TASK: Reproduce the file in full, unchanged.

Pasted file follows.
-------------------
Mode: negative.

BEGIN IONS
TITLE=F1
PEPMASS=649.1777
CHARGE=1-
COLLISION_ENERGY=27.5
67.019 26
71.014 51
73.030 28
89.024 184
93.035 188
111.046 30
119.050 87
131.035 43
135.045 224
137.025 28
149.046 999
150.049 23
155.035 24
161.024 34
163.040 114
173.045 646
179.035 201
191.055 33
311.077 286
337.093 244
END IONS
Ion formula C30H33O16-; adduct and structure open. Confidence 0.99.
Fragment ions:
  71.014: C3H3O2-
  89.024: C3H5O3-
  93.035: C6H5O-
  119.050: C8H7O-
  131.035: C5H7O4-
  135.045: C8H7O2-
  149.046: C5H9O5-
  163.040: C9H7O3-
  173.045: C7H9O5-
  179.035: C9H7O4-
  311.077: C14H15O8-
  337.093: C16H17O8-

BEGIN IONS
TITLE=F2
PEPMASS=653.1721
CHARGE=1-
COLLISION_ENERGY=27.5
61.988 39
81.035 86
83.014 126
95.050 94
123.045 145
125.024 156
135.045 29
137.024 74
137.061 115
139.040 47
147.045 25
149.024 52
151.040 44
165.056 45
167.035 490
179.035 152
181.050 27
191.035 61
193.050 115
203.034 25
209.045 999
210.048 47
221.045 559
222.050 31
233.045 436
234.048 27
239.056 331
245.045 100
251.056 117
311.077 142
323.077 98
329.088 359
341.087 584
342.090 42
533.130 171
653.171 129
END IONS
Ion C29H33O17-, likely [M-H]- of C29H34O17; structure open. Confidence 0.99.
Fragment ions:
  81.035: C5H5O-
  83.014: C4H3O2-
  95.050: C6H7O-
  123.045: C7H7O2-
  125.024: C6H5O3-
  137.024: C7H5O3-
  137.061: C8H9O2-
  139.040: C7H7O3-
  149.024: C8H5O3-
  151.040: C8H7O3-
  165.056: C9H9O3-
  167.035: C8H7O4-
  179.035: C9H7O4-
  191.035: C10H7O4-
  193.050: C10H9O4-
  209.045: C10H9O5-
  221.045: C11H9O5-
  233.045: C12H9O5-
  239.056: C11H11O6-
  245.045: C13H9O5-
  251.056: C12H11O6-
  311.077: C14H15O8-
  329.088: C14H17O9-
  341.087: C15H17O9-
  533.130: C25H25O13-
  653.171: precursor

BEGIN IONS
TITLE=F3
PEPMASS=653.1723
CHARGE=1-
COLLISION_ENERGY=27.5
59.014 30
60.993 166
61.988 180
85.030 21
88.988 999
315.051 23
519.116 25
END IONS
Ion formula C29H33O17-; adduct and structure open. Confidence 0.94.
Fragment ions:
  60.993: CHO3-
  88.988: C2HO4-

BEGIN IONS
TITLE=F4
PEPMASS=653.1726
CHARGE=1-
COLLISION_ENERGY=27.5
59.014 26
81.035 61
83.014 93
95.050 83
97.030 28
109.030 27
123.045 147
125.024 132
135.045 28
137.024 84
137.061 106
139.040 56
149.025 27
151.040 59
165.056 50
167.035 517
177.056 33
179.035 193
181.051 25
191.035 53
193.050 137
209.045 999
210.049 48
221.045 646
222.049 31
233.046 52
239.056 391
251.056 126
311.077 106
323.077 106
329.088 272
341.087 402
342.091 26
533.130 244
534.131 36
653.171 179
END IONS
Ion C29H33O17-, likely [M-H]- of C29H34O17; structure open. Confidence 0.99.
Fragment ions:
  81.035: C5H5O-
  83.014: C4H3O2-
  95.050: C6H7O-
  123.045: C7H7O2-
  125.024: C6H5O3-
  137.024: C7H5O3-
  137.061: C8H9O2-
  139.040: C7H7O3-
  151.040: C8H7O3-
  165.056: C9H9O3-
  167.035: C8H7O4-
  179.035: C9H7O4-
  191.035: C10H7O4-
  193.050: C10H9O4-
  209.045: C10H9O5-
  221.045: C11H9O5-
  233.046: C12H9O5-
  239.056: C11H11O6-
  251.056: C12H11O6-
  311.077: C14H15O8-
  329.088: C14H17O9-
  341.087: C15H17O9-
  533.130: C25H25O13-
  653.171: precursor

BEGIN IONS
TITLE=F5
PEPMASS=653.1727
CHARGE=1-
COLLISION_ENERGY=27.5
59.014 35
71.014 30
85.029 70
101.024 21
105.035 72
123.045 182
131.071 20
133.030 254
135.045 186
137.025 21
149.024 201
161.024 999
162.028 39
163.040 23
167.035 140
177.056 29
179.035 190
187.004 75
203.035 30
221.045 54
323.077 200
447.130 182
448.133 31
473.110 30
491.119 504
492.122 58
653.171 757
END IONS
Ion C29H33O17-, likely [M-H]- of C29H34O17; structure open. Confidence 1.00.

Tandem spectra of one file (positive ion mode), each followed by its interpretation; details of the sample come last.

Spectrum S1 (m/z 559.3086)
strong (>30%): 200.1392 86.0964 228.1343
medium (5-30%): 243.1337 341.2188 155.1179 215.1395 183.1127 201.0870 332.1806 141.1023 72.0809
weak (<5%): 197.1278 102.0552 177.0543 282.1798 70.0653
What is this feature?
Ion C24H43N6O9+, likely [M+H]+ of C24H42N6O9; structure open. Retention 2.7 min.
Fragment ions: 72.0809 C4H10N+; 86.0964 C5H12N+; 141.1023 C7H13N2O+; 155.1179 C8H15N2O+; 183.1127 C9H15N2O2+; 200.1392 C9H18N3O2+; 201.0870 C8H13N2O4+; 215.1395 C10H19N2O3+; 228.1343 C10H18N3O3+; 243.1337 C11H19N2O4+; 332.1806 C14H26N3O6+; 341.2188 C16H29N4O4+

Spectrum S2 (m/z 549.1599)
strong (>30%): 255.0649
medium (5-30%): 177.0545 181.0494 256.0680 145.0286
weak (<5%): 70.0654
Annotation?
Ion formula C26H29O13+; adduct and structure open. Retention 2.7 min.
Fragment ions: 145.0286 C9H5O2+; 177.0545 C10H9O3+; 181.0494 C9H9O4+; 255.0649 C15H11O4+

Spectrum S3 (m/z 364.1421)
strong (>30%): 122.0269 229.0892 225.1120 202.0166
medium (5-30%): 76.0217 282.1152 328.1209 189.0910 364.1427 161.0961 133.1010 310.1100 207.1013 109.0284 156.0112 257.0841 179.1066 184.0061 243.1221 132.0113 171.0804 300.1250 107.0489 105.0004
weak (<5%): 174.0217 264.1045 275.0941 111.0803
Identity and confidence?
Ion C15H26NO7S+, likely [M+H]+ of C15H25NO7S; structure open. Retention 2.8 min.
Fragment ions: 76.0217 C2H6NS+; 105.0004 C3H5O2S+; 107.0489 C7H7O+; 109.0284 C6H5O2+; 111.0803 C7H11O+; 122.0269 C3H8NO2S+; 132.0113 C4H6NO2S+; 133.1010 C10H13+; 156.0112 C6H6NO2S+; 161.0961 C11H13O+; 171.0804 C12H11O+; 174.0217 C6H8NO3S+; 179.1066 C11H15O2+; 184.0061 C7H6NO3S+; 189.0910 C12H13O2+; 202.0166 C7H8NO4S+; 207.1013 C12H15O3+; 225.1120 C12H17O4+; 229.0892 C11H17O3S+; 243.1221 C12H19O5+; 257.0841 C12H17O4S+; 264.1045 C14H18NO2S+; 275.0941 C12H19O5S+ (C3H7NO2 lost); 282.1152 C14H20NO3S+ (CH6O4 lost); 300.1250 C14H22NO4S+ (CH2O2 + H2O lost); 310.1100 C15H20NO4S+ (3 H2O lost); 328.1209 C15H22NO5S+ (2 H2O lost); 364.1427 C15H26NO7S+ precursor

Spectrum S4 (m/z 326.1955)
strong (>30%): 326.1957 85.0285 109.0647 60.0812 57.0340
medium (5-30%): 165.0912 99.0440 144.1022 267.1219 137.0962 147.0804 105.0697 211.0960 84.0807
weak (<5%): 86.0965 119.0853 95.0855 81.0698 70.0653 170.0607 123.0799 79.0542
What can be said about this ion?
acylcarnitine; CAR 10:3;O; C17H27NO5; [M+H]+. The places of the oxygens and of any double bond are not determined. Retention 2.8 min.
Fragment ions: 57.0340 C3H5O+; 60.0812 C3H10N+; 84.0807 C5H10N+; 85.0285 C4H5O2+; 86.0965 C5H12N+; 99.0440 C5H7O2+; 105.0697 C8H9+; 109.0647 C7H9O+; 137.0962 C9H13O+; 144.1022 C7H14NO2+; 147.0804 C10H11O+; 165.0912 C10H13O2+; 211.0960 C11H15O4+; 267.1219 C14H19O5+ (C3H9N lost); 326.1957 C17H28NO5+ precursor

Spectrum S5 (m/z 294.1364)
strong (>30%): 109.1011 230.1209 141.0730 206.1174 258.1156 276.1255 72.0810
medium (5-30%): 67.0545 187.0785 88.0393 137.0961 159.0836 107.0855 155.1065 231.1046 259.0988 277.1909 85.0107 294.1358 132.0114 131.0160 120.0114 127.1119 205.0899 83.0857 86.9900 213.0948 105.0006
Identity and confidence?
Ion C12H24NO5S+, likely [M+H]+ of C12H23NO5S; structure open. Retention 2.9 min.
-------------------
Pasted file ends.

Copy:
Mode: negative.

BEGIN IONS
TITLE=F1
PEPMASS=649.1777
CHARGE=1-
COLLISION_ENERGY=27.5
67.019 26
71.014 51
73.030 28
89.024 184
93.035 188
111.046 30
119.050 87
131.035 43
135.045 224
137.025 28
149.046 999
150.049 23
155.035 24
161.024 34
163.040 114
173.045 646
179.035 201
191.055 33
311.077 286
337.093 244
END IONS
Ion formula C30H33O16-; adduct and structure open. Confidence 0.99.
Fragment ions:
  71.014: C3H3O2-
  89.024: C3H5O3-
  93.035: C6H5O-
  119.050: C8H7O-
  131.035: C5H7O4-
  135.045: C8H7O2-
  149.046: C5H9O5-
  163.040: C9H7O3-
  173.045: C7H9O5-
  179.035: C9H7O4-
  311.077: C14H15O8-
  337.093: C16H17O8-

BEGIN IONS
TITLE=F2
PEPMASS=653.1721
CHARGE=1-
COLLISION_ENERGY=27.5
61.988 39
81.035 86
83.014 126
95.050 94
123.045 145
125.024 156
135.045 29
137.024 74
137.061 115
139.040 47
147.045 25
149.024 52
151.040 44
165.056 45
167.035 490
179.035 152
181.050 27
191.035 61
193.050 115
203.034 25
209.045 999
210.048 47
221.045 559
222.050 31
233.045 436
234.048 27
239.056 331
245.045 100
251.056 117
311.077 142
323.077 98
329.088 359
341.087 584
342.090 42
533.130 171
653.171 129
END IONS
Ion C29H33O17-, likely [M-H]- of C29H34O17; structure open. Confidence 0.99.
Fragment ions:
  81.035: C5H5O-
  83.014: C4H3O2-
  95.050: C6H7O-
  123.045: C7H7O2-
  125.024: C6H5O3-
  137.024: C7H5O3-
  137.061: C8H9O2-
  139.040: C7H7O3-
  149.024: C8H5O3-
  151.040: C8H7O3-
  165.056: C9H9O3-
  167.035: C8H7O4-
  179.035: C9H7O4-
  191.035: C10H7O4-
  193.050: C10H9O4-
  209.045: C10H9O5-
  221.045: C11H9O5-
  233.045: C12H9O5-
  239.056: C11H11O6-
  245.045: C13H9O5-
  251.056: C12H11O6-
  311.077: C14H15O8-
  329.088: C14H17O9-
  341.087: C15H17O9-
  533.130: C25H25O13-
  653.171: precursor

BEGIN IONS
TITLE=F3
PEPMASS=653.1723
CHARGE=1-
COLLISION_ENERGY=27.5
59.014 30
60.993 166
61.988 180
85.030 21
88.988 999
315.051 23
519.116 25
END IONS
Ion formula C29H33O17-; adduct and structure open. Confidence 0.94.
Fragment ions:
  60.993: CHO3-
  88.988: C2HO4-

BEGIN IONS
TITLE=F4
PEPMASS=653.1726
CHARGE=1-
COLLISION_ENERGY=27.5
59.014 26
81.035 61
83.014 93
95.050 83
97.030 28
109.030 27
123.045 147
125.024 132
135.045 28
137.024 84
137.061 106
139.040 56
149.025 27
151.040 59
165.056 50
167.035 517
177.056 33
179.035 193
181.051 25
191.035 53
193.050 137
209.045 999
210.049 48
221.045 646
222.049 31
233.046 52
239.056 391
251.056 126
311.077 106
323.077 106
329.088 272
341.087 402
342.091 26
533.130 244
534.131 36
653.171 179
END IONS
Ion C29H33O17-, likely [M-H]- of C29H34O17; structure open. Confidence 0.99.
Fragment ions:
  81.035: C5H5O-
  83.014: C4H3O2-
  95.050: C6H7O-
  123.045: C7H7O2-
  125.024: C6H5O3-
  137.024: C7H5O3-
  137.061: C8H9O2-
  139.040: C7H7O3-
  151.040: C8H7O3-
  165.056: C9H9O3-
  167.035: C8H7O4-
  179.035: C9H7O4-
  191.035: C10H7O4-
  193.050: C10H9O4-
  209.045: C10H9O5-
  221.045: C11H9O5-
  233.046: C12H9O5-
  239.056: C11H11O6-
  251.056: C12H11O6-
  311.077: C14H15O8-
  329.088: C14H17O9-
  341.087: C15H17O9-
  533.130: C25H25O13-
  653.171: precursor

BEGIN IONS
TITLE=F5
PEPMASS=653.1727
CHARGE=1-
COLLISION_ENERGY=27.5
59.014 35
71.014 30
85.029 70
101.024 21
105.035 72
123.045 182
131.071 20
133.030 254
135.045 186
137.025 21
149.024 201
161.024 999
162.028 39
163.040 23
167.035 140
177.056 29
179.035 190
187.004 75
203.035 30
221.045 54
323.077 200
447.130 182
448.133 31
473.110 30
491.119 504
492.122 58
653.171 757
END IONS
Ion C29H33O17-, likely [M-H]- of C29H34O17; structure open. Confidence 1.00.

Tandem spectra of one file (positive ion mode), each followed by its interpretation; details of the sample come last.

Spectrum S1 (m/z 559.3086)
strong (>30%): 200.1392 86.0964 228.1343
medium (5-30%): 243.1337 341.2188 155.1179 215.1395 183.1127 201.0870 332.1806 141.1023 72.0809
weak (<5%): 197.1278 102.0552 177.0543 282.1798 70.0653
What is this feature?
Ion C24H43N6O9+, likely [M+H]+ of C24H42N6O9; structure open. Retention 2.7 min.
Fragment ions: 72.0809 C4H10N+; 86.0964 C5H12N+; 141.1023 C7H13N2O+; 155.1179 C8H15N2O+; 183.1127 C9H15N2O2+; 200.1392 C9H18N3O2+; 201.0870 C8H13N2O4+; 215.1395 C10H19N2O3+; 228.1343 C10H18N3O3+; 243.1337 C11H19N2O4+; 332.1806 C14H26N3O6+; 341.2188 C16H29N4O4+

Spectrum S2 (m/z 549.1599)
strong (>30%): 255.0649
medium (5-30%): 177.0545 181.0494 256.0680 145.0286
weak (<5%): 70.0654
Annotation?
Ion formula C26H29O13+; adduct and structure open. Retention 2.7 min.
Fragment ions: 145.0286 C9H5O2+; 177.0545 C10H9O3+; 181.0494 C9H9O4+; 255.0649 C15H11O4+

Spectrum S3 (m/z 364.1421)
strong (>30%): 122.0269 229.0892 225.1120 202.0166
medium (5-30%): 76.0217 282.1152 328.1209 189.0910 364.1427 161.0961 133.1010 310.1100 207.1013 109.0284 156.0112 257.0841 179.1066 184.0061 243.1221 132.0113 171.0804 300.1250 107.0489 105.0004
weak (<5%): 174.0217 264.1045 275.0941 111.0803
Identity and confidence?
Ion C15H26NO7S+, likely [M+H]+ of C15H25NO7S; structure open. Retention 2.8 min.
Fragment ions: 76.0217 C2H6NS+; 105.0004 C3H5O2S+; 107.0489 C7H7O+; 109.0284 C6H5O2+; 111.0803 C7H11O+; 122.0269 C3H8NO2S+; 132.0113 C4H6NO2S+; 133.1010 C10H13+; 156.0112 C6H6NO2S+; 161.0961 C11H13O+; 171.0804 C12H11O+; 174.0217 C6H8NO3S+; 179.1066 C11H15O2+; 184.0061 C7H6NO3S+; 189.0910 C12H13O2+; 202.0166 C7H8NO4S+; 207.1013 C12H15O3+; 225.1120 C12H17O4+; 229.0892 C11H17O3S+; 243.1221 C12H19O5+; 257.0841 C12H17O4S+; 264.1045 C14H18NO2S+; 275.0941 C12H19O5S+ (C3H7NO2 lost); 282.1152 C14H20NO3S+ (CH6O4 lost); 300.1250 C14H22NO4S+ (CH2O2 + H2O lost); 310.1100 C15H20NO4S+ (3 H2O lost); 328.1209 C15H22NO5S+ (2 H2O lost); 364.1427 C15H26NO7S+ precursor

Spectrum S4 (m/z 326.1955)
strong (>30%): 326.1957 85.0285 109.0647 60.0812 57.0340
medium (5-30%): 165.0912 99.0440 144.1022 267.1219 137.0962 147.0804 105.0697 211.0960 84.0807
weak (<5%): 86.0965 119.0853 95.0855 81.0698 70.0653 170.0607 123.0799 79.0542
What can be said about this ion?
acylcarnitine; CAR 10:3;O; C17H27NO5; [M+H]+. The places of the oxygens and of any double bond are not determined. Retention 2.8 min.
Fragment ions: 57.0340 C3H5O+; 60.0812 C3H10N+; 84.0807 C5H10N+; 85.0285 C4H5O2+; 86.0965 C5H12N+; 99.0440 C5H7O2+; 105.0697 C8H9+; 109.0647 C7H9O+; 137.0962 C9H13O+; 144.1022 C7H14NO2+; 147.0804 C10H11O+; 165.0912 C10H13O2+; 211.0960 C11H15O4+; 267.1219 C14H19O5+ (C3H9N lost); 326.1957 C17H28NO5+ precursor

Spectrum S5 (m/z 294.1364)
strong (>30%): 109.1011 230.1209 141.0730 206.1174 258.1156 276.1255 72.0810
medium (5-30%): 67.0545 187.0785 88.0393 137.0961 159.0836 107.0855 155.1065 231.1046 259.0988 277.1909 85.0107 294.1358 132.0114 131.0160 120.0114 127.1119 205.0899 83.0857 86.9900 213.0948 105.0006
Identity and confidence?
Ion C12H24NO5S+, likely [M+H]+ of C12H23NO5S; structure open. Retention 2.9 min.